Las Palmas de Gran Canaria: Unnecessary waiting times lead to unnecessary suffering

One calf lies exhausted half on top of another on the floor of an animal transporter

Animals' Angels is in the port of Las Palmas de Gran Canaria. We are waiting for a transport of Spanish calves. Anna, Nadia and Magda are three of the 111 calves on board the transport, which is brought by ferry from Cadiz, southern Spain.

In Cadiz, before the crossing, we had the opportunity to see the animals on board the truck and talk to the driver. The conditions of the transport are poor. The bedding material is already dirty and wet. The animals are all covered with their own urine and excrement. The loading density is high and the animals cannot lie down and rest at the same time. The calf Anna looks very tired, with her head on the ground and her eyes closed; she can hardly move or lift her head. Here in the port, the animals have to wait more than an additional 14 hours on board the truck before it can board the ferry and cross to the Canary Islands.

We are very concerned about the condition of Anna and the other animals. We decide to accompany them to their destination. In the port of Las Palmas de Gran Canaria, the transport conditions are even worse. A strong smell is coming out of the truck, the animals are completely filthy, make a very exhausted and thirsty impression. Some of them are licking the metal bars. Fortunately, the truck reaches its destination after only 30 minutes from the port of Las Palmas de Gran Canaria.

At the farm we are told that we are not allowed to approach the truck and can only watch the unloading from a distance. The animals are happy that they finally have space and can move freely. Anna is also unloaded, desperately looking for water and food like the others.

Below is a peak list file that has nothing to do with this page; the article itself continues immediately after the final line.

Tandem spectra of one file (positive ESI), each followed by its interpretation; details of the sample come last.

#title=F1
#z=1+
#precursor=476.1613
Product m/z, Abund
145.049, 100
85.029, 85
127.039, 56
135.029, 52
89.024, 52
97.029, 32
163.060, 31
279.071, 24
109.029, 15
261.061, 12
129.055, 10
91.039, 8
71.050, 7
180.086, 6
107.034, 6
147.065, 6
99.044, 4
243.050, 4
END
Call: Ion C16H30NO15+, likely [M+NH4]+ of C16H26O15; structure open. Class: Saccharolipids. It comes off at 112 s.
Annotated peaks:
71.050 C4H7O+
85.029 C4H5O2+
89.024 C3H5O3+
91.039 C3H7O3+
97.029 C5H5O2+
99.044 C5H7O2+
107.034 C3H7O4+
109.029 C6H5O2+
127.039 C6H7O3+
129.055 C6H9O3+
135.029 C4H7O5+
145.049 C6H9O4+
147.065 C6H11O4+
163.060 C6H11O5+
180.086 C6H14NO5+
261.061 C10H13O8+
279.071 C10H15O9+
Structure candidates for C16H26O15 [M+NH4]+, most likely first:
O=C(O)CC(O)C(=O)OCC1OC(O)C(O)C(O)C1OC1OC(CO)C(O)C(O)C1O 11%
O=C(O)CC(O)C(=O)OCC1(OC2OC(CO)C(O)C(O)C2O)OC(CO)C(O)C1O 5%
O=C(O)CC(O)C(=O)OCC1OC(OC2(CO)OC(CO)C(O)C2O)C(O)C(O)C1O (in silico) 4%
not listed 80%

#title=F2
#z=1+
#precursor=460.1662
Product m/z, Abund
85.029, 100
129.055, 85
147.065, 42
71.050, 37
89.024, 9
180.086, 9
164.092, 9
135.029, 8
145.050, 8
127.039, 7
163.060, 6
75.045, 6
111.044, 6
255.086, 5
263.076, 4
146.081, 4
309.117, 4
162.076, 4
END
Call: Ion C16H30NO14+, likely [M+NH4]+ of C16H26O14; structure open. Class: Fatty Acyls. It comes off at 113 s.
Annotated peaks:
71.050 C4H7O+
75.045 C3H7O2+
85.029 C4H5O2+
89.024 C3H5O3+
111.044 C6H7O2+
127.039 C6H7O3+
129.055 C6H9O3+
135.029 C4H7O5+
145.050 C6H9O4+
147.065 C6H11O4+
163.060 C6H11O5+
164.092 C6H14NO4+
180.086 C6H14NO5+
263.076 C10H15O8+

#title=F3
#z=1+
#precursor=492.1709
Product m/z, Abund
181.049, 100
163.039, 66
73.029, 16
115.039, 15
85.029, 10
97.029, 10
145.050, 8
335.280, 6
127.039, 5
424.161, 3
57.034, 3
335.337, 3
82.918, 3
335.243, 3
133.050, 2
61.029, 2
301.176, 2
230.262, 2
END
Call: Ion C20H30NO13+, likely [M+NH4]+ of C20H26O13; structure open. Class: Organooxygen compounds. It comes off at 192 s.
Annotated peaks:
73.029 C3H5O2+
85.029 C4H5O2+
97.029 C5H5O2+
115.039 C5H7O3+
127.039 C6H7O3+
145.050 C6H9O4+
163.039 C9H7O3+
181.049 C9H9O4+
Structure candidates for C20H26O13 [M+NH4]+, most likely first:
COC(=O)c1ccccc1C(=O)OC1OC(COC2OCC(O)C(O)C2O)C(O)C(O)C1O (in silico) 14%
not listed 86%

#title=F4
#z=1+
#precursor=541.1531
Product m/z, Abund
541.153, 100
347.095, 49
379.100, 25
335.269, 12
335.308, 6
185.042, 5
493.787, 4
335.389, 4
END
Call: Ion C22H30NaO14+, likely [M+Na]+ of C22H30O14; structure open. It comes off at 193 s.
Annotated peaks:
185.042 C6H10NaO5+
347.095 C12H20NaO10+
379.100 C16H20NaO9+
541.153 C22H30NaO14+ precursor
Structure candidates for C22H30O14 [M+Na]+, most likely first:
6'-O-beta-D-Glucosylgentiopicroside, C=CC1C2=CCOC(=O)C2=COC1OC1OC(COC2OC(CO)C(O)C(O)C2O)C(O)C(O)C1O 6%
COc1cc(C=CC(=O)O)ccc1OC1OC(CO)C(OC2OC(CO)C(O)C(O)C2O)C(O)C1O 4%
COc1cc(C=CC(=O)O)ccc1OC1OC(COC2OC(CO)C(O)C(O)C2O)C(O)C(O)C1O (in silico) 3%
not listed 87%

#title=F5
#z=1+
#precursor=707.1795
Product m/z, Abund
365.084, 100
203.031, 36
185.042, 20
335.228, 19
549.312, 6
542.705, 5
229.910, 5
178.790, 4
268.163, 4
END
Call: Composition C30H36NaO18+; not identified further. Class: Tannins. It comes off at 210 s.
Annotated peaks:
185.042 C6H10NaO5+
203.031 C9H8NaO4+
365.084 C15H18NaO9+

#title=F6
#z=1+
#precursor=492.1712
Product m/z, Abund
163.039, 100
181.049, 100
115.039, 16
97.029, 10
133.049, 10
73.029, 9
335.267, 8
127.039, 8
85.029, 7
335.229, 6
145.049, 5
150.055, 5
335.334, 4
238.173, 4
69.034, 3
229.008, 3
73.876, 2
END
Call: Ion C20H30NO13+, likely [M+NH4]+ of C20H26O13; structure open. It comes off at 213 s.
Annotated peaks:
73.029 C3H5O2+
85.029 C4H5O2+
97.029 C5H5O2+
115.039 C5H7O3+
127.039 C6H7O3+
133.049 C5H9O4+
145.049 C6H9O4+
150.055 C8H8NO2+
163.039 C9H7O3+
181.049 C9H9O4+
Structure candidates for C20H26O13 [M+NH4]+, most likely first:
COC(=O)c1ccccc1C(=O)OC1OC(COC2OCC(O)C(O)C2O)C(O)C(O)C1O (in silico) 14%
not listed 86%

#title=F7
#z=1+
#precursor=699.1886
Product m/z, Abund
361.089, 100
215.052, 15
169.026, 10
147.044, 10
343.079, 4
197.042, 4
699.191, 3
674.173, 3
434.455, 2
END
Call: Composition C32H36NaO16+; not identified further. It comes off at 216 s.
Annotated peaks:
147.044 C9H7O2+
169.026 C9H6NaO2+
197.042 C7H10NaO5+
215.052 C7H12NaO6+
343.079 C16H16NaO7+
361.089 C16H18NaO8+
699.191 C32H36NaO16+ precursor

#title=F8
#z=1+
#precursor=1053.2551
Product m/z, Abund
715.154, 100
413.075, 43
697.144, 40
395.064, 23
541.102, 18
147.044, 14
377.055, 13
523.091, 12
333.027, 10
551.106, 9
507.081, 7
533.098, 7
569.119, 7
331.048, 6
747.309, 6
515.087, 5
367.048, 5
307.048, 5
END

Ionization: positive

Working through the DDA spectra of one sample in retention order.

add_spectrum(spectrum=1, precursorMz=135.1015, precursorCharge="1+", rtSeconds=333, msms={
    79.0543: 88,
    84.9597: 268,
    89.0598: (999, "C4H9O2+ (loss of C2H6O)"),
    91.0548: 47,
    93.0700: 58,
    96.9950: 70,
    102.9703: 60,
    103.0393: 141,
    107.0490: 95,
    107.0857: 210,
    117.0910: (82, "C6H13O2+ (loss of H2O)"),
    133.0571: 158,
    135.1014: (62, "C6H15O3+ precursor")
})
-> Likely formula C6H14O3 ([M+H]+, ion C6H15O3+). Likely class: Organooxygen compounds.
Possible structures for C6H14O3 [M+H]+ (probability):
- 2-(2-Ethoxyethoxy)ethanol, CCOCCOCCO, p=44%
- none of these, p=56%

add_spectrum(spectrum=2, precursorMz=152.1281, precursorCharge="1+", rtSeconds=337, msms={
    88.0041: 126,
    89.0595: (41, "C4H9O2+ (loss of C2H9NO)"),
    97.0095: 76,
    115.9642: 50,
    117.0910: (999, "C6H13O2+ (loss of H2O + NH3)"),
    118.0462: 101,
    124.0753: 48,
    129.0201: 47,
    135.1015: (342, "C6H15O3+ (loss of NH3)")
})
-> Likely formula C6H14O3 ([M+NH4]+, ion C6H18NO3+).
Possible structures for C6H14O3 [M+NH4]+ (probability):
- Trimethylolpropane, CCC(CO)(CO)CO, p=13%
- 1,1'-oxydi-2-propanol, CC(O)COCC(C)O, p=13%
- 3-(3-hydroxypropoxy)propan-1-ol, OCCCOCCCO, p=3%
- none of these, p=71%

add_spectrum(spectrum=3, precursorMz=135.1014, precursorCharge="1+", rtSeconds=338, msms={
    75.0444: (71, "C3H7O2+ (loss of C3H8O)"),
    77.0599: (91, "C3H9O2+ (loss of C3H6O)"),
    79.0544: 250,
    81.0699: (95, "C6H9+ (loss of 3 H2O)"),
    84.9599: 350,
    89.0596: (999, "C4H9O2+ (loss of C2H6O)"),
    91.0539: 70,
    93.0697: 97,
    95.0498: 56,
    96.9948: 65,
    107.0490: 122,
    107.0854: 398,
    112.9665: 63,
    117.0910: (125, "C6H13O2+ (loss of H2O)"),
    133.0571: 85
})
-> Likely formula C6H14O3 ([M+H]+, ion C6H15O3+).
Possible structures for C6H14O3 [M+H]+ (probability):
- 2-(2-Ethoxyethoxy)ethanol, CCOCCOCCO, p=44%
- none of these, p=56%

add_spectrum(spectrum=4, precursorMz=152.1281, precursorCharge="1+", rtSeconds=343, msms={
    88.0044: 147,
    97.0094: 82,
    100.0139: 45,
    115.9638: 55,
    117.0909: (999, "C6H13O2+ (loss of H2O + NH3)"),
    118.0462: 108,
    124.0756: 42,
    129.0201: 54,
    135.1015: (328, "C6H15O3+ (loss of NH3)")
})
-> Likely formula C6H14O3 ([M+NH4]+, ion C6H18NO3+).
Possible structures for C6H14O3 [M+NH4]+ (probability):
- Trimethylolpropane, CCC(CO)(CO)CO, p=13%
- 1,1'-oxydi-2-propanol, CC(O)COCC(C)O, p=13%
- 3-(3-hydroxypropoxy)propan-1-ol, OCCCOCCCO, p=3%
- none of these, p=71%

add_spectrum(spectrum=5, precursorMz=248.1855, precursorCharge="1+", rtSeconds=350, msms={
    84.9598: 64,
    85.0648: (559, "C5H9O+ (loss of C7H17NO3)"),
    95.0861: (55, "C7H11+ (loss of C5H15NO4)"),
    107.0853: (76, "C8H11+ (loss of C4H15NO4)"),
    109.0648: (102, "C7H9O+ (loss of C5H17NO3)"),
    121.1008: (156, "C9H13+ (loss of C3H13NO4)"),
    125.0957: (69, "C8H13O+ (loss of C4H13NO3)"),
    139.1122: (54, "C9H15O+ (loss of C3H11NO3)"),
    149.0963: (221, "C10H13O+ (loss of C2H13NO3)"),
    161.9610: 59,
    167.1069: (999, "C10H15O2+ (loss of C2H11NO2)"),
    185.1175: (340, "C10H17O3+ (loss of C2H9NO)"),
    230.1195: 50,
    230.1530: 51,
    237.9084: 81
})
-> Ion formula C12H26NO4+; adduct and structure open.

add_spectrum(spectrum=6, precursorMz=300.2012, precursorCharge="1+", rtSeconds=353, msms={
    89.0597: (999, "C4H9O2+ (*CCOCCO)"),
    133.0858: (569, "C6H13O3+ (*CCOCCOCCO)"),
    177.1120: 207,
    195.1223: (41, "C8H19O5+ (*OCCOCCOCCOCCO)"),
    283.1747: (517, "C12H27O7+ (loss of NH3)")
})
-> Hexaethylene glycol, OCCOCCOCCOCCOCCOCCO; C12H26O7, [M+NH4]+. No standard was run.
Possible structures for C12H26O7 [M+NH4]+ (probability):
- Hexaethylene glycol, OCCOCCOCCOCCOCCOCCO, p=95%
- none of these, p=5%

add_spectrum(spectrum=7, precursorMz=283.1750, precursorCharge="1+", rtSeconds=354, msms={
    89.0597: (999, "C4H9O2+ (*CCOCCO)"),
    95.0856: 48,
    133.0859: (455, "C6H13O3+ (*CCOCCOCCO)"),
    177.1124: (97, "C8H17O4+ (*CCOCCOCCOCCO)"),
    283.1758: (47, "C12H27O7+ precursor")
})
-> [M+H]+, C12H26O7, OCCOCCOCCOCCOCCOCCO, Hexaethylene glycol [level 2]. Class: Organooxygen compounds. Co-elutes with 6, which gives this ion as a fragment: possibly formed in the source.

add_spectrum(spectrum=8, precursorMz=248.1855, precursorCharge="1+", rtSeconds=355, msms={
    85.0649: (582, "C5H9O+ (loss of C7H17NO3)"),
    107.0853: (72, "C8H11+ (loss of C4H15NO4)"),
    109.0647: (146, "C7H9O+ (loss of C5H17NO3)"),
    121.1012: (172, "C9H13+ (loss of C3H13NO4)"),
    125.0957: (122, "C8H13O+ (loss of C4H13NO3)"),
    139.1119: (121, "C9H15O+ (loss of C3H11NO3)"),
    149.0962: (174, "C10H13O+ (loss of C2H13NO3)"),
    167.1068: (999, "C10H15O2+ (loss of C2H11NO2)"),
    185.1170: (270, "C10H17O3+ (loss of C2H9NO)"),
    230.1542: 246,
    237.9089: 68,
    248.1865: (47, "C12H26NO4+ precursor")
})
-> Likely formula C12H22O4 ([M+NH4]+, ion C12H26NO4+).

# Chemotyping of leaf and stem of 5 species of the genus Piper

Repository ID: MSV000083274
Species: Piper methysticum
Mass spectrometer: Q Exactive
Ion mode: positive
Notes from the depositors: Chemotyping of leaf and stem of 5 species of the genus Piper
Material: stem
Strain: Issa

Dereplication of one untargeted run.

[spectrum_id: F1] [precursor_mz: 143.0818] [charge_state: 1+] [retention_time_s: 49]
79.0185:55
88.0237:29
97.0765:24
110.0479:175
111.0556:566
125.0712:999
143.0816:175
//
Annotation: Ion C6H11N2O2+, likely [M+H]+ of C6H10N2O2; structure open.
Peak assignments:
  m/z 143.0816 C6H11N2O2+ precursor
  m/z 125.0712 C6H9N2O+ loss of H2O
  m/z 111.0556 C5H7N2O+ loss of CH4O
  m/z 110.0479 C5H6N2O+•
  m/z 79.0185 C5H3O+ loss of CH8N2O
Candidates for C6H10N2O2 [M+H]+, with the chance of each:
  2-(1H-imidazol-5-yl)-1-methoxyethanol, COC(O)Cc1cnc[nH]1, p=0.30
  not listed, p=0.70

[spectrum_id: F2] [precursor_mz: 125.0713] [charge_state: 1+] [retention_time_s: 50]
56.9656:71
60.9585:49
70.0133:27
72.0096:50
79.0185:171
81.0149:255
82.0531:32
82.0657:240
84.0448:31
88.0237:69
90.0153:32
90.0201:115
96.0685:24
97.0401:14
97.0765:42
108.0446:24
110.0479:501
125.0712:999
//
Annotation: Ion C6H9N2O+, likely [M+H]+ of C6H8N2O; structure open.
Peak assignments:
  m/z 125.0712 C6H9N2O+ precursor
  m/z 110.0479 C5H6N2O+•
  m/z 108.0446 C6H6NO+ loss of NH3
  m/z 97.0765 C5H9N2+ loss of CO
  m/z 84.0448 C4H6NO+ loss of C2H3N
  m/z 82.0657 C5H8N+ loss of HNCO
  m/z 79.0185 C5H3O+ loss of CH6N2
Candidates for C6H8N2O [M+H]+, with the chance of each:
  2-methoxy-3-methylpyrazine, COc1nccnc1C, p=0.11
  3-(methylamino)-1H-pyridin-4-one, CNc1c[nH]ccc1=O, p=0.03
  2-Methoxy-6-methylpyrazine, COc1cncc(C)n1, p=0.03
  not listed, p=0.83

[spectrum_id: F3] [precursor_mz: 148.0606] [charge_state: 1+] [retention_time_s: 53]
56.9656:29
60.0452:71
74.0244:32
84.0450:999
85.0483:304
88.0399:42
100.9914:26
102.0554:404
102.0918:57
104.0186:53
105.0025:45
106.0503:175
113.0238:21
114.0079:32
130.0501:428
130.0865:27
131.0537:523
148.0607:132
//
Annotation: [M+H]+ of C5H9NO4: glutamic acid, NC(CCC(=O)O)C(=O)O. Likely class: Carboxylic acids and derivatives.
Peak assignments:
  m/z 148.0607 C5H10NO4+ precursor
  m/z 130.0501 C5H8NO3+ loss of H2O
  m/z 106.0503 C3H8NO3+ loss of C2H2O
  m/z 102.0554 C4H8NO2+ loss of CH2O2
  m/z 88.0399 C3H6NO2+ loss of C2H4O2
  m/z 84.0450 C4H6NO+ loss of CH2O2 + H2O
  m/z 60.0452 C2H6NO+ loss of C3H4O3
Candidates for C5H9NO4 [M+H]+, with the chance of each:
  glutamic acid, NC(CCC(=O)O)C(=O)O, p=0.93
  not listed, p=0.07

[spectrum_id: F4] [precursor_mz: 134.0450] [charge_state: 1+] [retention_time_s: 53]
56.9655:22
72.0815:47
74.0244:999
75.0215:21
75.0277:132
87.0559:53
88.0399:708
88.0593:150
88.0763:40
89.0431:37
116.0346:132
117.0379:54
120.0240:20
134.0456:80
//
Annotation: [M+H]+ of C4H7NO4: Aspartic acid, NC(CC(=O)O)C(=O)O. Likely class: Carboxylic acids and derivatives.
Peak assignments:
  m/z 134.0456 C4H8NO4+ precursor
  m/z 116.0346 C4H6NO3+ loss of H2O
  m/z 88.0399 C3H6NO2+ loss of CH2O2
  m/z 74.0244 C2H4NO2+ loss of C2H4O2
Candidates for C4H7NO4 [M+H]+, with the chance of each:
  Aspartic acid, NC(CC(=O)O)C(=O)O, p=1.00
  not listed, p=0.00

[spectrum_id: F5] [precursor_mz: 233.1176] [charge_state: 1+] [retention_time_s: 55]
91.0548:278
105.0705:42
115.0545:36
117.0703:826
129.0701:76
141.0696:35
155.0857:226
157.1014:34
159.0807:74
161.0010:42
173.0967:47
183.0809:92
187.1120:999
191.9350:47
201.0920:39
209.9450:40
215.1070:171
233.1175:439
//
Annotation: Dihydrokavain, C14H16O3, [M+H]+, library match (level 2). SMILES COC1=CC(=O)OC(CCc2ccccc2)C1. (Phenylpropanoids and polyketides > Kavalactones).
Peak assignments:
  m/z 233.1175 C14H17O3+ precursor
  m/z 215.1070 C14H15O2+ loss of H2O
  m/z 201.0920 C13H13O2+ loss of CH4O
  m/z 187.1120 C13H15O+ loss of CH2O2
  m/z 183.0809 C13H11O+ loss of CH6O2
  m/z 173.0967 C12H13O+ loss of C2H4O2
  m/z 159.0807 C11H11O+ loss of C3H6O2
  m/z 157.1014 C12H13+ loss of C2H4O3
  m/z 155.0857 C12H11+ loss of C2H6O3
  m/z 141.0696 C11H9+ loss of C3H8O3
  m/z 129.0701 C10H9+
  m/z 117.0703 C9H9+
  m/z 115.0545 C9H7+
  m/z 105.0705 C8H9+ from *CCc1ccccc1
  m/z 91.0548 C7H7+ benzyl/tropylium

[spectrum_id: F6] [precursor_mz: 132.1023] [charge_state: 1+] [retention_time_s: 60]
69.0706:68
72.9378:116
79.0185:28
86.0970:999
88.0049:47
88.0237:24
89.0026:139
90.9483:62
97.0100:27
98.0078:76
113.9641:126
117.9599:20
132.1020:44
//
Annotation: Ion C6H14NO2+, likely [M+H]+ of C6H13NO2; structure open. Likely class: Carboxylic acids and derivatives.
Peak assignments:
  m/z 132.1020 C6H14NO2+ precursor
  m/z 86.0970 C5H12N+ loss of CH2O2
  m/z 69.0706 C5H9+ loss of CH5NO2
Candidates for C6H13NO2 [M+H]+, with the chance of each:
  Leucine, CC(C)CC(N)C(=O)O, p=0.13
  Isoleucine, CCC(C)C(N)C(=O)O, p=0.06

But the unloading is not finished yet: one animal is still on board the truck. We too are now near the truck. We see the calf, Magda, lying there with her eyes closed and her belly bloated, barely breathing. We don't know how many hours she has been in this position. The driver washes her head with water and fortunately she is able to drink some water. However, she still has difficulty breathing. After a few minutes, the workers and the owner open her mouth and put a wooden stick inside. This stick has a hole through which they push a tube that reaches Magda's stomach so that the air can escape from it, as the workers tell us.

Then the workers look for a rope to pull Anna out of the truck. We interfere and ask them to just let Magda rest for a while. Again we are asked to leave the yard and not to disturb the work. In the end, Magda is able to gather her strength and manages to get up and walk out of the truck on her own two feet.

Finally, the owner and the driver ask us to leave the farm for the third time. However, after 2 hours we are back at the farm to look at Magda's situation. Fortunately, we can see that she is still alive and housed in a secluded area with shade and water.

This transport is another graphic example of what happens to animals when they are transported non-stop aboard trucks for at least three days. We are now preparing a comprehensive complaint against this and other transports to the relevant authorities in Spain in order to finally put an end to these unnecessarily long transports.